Online videos from YouTube and other sources can be played within a PowerPoint slide and there are tricks to work around some limitations.
The ability to insert online videos from YouTube and other sources has been in PowerPoint for some time. Insert | Media | Video | Online Video
But you don’t get the same control as a video saved to your computer. The Playback ribbon is full of disabled, greyed out options.
All you can do is change the start option between Automatic, In-click sequence or When clicked on.
A Decade of Sun
For this article we’ll use a really cool video from NASA – A Decade of Sun. A video compilation of daily shots from the Solar Dynamics Observatory.
We want to use the video as a prelude to a presentation – something a little interesting on the screen before the talk begins. That’s possible with a little Office Watch cunning.
Start video at certain time
One missing option is starting the online video at a particular time. Normally you can do that from Playback | Editing | Fade in option.
It’s still possible by changing the YouTube link before inserting into PowerPoint.
A standard non-shortened YouTube link looks like this:
The v parameter is a unique identifying one video. Get that link or code from the browser address bar.
There are variations on that url but the principle is the same.
Skip the start of a YouTube video
We’d like to skip the opening titles and jump right into the main video.
Do that by adding an extra parameter to the YouTube link.. Url parameters are always separated by & symbols.
For starting time control there are two parameters that do the same thing:
Officially the start video time option is Start followed by a value in seconds like this:
Many YouTube regulars know that t also works, it’s the parameter used by YouTube itself when sharing a video. Eg. https://www.youtube.com/watch?v=l3QQQu7QLoM&t=12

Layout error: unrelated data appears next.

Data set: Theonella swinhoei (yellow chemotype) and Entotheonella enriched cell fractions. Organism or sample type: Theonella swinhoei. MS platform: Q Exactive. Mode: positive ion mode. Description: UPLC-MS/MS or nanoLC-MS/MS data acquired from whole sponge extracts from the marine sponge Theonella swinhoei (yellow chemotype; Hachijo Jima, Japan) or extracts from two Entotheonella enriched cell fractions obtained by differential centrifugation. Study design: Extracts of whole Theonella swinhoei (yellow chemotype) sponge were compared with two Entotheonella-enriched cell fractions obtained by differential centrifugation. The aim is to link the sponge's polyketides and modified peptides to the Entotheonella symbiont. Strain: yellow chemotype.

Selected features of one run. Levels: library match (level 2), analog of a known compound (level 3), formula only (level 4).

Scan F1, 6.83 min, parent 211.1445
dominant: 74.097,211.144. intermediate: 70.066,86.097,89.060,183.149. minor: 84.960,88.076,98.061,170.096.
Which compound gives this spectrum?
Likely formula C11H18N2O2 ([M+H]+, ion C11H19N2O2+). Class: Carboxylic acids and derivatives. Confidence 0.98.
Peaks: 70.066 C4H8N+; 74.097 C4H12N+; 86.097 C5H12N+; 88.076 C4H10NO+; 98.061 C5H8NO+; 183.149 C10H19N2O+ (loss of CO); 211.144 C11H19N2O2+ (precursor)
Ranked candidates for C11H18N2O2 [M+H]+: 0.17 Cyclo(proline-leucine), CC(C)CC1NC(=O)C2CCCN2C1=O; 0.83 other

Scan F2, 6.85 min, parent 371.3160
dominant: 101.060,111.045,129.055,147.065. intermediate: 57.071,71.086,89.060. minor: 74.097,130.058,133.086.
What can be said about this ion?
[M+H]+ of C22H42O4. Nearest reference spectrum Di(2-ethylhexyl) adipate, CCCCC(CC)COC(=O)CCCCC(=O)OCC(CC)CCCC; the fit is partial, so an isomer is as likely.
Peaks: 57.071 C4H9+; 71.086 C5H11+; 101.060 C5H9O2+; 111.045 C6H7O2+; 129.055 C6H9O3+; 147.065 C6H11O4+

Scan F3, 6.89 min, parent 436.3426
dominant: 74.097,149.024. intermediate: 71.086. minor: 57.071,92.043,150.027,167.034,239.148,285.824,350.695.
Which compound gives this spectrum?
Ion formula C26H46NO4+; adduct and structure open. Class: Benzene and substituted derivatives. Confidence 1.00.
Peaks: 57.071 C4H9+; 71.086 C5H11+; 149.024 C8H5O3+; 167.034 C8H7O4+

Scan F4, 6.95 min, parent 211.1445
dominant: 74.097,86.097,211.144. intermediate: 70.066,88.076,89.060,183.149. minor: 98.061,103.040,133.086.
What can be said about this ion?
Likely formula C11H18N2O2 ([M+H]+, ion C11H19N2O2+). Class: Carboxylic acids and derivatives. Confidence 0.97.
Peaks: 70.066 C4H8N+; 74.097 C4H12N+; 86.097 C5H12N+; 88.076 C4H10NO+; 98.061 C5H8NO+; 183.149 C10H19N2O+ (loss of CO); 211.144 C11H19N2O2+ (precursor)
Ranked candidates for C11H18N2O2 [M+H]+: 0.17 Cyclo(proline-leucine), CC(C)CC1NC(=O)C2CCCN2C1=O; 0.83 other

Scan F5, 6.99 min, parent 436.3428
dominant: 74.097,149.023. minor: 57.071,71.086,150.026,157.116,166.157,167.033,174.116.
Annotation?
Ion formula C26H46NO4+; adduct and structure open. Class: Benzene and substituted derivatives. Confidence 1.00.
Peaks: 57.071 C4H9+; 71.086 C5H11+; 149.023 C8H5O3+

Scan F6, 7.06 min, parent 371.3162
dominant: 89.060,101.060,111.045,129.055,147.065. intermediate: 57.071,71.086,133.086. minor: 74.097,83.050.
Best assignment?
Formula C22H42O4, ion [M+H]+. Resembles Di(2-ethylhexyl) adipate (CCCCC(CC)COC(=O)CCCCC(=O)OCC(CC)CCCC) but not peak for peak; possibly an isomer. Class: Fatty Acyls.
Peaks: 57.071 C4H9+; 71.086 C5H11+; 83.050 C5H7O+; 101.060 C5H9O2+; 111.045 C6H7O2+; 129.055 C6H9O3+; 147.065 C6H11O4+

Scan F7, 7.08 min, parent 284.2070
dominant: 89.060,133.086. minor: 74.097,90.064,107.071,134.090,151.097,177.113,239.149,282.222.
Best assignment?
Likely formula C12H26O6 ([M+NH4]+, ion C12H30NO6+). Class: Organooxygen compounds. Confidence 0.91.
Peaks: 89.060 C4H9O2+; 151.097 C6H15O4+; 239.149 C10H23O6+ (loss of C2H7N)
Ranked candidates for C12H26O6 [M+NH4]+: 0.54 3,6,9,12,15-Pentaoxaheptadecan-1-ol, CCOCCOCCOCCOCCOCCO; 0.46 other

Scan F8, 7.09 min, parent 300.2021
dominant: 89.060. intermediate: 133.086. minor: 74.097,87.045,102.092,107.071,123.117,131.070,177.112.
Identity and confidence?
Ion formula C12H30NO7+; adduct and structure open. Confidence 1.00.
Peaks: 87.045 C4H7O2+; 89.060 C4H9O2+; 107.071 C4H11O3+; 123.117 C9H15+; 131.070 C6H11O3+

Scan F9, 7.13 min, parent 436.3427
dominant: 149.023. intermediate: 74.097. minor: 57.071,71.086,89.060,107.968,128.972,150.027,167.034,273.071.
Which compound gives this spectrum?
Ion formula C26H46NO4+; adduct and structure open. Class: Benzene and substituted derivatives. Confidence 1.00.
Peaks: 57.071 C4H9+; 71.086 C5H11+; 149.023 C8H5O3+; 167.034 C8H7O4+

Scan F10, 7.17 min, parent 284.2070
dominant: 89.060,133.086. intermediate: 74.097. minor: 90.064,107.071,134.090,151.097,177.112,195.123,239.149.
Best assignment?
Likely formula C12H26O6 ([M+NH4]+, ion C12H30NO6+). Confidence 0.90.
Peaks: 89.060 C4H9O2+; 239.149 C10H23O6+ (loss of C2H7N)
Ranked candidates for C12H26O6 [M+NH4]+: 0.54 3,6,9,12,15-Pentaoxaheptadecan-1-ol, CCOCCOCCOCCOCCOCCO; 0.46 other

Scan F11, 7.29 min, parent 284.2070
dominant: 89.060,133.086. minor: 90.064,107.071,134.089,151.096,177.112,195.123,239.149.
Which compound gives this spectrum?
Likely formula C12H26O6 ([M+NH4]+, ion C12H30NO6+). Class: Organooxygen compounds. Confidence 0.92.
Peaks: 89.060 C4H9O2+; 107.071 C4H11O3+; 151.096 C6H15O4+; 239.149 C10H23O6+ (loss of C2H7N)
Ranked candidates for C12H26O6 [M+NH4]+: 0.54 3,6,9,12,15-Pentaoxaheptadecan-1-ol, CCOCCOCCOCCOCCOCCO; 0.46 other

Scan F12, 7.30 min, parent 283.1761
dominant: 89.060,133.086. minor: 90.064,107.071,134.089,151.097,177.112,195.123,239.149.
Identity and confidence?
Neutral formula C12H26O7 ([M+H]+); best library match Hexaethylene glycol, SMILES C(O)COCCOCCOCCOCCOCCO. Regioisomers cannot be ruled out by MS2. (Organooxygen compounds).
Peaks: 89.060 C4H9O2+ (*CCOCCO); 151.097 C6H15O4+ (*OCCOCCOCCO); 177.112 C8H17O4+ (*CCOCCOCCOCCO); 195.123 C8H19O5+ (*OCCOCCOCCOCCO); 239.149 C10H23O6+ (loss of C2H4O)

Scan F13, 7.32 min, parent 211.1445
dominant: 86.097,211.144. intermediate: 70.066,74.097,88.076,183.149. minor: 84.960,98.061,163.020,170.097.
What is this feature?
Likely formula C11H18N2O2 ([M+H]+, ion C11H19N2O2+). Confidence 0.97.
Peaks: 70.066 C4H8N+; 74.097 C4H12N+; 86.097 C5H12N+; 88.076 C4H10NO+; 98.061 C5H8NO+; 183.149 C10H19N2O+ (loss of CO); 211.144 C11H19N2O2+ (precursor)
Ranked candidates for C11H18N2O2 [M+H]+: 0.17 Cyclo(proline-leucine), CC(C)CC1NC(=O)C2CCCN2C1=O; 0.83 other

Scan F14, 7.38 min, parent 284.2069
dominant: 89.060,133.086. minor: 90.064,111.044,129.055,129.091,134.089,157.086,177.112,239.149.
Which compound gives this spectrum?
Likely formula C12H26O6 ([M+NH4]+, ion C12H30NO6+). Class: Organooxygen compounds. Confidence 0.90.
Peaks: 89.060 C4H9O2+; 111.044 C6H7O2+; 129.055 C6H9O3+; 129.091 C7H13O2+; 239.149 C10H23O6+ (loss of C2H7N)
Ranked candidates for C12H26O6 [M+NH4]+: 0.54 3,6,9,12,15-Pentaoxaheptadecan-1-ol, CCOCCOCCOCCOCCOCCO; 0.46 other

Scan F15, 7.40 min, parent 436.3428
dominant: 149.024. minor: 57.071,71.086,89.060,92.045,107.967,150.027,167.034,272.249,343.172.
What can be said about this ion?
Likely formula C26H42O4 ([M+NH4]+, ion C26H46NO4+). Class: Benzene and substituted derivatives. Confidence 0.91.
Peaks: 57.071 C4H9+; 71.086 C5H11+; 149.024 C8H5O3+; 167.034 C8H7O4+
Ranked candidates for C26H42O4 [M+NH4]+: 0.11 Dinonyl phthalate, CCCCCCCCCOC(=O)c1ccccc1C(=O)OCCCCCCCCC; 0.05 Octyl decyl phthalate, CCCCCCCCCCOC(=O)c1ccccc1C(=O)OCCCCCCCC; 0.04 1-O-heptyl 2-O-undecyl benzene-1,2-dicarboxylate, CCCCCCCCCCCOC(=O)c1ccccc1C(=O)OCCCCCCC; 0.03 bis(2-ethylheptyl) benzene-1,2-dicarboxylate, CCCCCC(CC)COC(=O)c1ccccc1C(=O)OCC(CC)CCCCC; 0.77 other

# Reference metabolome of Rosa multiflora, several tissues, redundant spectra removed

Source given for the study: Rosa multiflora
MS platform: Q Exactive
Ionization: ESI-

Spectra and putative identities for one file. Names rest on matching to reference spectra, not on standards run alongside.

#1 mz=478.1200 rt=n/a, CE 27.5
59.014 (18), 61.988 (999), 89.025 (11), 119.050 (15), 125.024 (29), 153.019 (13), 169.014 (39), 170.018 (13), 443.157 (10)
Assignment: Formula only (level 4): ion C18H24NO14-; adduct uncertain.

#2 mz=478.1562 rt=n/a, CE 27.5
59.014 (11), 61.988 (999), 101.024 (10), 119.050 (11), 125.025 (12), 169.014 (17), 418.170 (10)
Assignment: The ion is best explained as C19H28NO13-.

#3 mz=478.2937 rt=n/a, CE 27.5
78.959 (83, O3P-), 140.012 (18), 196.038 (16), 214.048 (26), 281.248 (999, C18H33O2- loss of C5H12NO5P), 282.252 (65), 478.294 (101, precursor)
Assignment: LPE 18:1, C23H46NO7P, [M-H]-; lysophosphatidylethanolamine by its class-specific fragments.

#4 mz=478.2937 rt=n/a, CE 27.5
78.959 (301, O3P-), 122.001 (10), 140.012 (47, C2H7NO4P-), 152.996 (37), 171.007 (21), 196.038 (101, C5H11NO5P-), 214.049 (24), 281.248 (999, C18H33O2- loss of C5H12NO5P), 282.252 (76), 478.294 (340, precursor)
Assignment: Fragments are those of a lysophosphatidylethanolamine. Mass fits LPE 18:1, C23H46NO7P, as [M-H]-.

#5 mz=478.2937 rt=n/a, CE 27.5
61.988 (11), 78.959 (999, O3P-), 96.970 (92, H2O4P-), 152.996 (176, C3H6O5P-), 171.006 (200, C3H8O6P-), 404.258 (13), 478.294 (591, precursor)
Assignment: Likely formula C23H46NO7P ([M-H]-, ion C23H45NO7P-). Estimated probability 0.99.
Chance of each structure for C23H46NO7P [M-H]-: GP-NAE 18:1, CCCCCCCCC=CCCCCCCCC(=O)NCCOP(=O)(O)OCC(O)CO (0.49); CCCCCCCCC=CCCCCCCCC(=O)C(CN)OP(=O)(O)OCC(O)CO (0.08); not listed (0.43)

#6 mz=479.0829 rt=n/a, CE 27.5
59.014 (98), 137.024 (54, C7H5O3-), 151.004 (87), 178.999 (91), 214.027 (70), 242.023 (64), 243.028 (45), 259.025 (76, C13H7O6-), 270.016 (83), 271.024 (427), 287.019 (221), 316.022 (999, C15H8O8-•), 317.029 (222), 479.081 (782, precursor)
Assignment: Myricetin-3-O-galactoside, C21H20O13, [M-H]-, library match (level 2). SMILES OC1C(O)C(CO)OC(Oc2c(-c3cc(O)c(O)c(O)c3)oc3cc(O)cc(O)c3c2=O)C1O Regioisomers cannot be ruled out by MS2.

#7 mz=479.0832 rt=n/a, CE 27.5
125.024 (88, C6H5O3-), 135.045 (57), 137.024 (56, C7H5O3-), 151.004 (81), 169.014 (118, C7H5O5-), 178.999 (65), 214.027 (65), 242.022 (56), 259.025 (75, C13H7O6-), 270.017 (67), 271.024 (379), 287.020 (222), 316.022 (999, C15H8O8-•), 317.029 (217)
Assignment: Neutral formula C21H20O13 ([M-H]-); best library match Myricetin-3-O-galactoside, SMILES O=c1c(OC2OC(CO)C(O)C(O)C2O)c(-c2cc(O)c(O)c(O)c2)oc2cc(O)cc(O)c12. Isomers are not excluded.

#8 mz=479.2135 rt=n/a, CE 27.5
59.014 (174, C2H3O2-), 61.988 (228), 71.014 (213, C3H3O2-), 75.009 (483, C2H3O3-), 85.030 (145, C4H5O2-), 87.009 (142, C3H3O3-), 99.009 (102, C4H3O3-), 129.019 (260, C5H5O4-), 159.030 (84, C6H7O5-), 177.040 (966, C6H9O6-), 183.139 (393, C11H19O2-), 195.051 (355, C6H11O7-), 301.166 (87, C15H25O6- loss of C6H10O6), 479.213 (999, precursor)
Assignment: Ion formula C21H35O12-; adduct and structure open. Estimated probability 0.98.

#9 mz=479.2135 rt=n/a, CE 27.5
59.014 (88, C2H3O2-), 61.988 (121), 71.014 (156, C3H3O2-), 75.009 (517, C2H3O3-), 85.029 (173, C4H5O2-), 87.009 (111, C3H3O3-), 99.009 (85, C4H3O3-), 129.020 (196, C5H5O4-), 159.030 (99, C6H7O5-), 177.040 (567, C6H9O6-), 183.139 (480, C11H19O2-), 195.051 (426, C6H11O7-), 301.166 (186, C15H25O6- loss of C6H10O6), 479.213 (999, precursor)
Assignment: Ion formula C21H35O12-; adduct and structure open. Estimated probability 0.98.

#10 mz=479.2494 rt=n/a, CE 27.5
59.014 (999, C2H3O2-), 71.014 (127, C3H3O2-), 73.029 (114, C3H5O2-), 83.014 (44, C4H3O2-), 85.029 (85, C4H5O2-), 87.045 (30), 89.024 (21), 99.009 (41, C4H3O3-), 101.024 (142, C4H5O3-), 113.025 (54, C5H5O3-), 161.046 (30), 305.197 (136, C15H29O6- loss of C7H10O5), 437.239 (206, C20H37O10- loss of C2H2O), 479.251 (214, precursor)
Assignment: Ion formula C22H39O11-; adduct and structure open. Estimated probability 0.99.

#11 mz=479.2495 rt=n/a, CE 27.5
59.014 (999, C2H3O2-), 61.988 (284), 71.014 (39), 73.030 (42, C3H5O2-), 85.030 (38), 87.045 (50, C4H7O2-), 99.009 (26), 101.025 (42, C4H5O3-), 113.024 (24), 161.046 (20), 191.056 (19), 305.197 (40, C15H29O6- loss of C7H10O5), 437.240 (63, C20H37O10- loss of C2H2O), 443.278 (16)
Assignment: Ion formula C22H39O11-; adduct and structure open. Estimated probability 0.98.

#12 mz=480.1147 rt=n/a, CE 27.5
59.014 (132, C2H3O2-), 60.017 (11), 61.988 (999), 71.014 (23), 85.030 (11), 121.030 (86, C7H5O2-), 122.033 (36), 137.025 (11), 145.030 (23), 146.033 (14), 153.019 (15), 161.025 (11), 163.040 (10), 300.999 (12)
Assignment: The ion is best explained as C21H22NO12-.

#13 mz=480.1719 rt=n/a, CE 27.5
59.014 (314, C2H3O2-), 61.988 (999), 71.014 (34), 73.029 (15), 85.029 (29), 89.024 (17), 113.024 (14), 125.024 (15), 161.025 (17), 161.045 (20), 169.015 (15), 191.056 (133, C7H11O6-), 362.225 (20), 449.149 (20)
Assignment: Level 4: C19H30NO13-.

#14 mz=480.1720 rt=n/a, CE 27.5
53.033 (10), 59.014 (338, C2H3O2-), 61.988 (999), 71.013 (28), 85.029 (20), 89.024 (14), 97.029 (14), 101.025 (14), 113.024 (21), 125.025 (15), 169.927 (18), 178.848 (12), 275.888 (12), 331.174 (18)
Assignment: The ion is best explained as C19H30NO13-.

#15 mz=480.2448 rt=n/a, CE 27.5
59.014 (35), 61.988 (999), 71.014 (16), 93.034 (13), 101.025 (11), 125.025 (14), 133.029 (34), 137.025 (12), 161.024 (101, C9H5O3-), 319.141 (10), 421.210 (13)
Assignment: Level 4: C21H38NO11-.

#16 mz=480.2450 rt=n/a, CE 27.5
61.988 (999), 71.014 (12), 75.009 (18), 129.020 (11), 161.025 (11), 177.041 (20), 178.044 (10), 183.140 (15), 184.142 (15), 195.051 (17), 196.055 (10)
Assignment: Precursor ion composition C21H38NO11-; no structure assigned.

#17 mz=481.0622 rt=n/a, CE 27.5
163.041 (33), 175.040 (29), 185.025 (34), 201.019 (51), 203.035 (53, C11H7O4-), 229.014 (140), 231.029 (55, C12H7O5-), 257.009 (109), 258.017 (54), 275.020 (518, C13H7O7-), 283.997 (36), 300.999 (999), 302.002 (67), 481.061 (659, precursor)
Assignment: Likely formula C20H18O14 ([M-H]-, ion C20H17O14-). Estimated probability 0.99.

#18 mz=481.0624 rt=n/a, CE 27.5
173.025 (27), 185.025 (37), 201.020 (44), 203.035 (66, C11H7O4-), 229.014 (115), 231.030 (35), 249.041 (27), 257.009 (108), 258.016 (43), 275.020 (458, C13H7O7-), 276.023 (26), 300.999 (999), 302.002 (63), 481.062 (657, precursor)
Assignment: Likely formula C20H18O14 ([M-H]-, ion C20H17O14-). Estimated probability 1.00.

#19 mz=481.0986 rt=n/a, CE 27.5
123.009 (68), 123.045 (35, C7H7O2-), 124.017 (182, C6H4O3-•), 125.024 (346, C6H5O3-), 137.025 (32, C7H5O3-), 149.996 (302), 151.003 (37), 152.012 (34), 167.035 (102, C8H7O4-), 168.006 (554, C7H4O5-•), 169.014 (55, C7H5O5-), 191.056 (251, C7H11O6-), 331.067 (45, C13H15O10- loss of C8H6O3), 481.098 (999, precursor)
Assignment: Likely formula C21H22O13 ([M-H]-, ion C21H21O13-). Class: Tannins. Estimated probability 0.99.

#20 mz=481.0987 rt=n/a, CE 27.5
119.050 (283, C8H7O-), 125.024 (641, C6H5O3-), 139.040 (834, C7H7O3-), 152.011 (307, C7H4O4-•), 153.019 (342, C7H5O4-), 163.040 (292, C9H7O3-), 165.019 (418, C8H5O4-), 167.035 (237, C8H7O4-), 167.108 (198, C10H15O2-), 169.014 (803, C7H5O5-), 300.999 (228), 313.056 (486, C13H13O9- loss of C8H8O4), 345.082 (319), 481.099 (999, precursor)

There are other YouTube url parameters that would be useful, if they worked! We could not get these to work in the browser or PowerPoint using a variety of url formats. If you know the secret, please let us know.
There’s a Youtube parameter to stop a video before the end. Amazingly it’s called end e.g. &end=120
&loop=1 should make the video replay automatically.
&controls=0 should stop the video player controls appearing.
&modestbranding=1 is supposed to remove most of the YouTube logos
Text over an online video
One thing you can’t do with an online video is overlay it with text or other objects. No matter what you do (Send to Back on the video or Bring Forward for the objects) the online video plays over other slide content. Grrrrr. Ideally, we’d like to do something like this.
The workaround is putting the online video and a text box side by-side with a background to make them look seamless.
Change the slide background to black or a color that matches the video background.
Insert the online video on one side and a text box on the other.
Change the video start to Automatically (one of the few Playback controls available in PowerPoint) so it plays right away.
Downloading YouTube videos
The ultimate solution is to download the YouTube video to a video file on your computer. That gives you much more control over playback in PowerPoint and isn’t reliant on an Internet connection.
Very few YouTube videos have a download option. Look for a download button among the controls. It’s an option for the video publisher but isn’t often enabled.
For short videos, try a video screen grab using a tool which records a video of what’s on your screen.
That’s not practical for longer videos. There are many programs out there which convert online videos into locally stored video files. For many years we’ve used Any Video Converter mostly to convert older videos into modern formats but it also downloads online videos.
Keep in mind that online videos from YouTube etc. are usually copyrighted.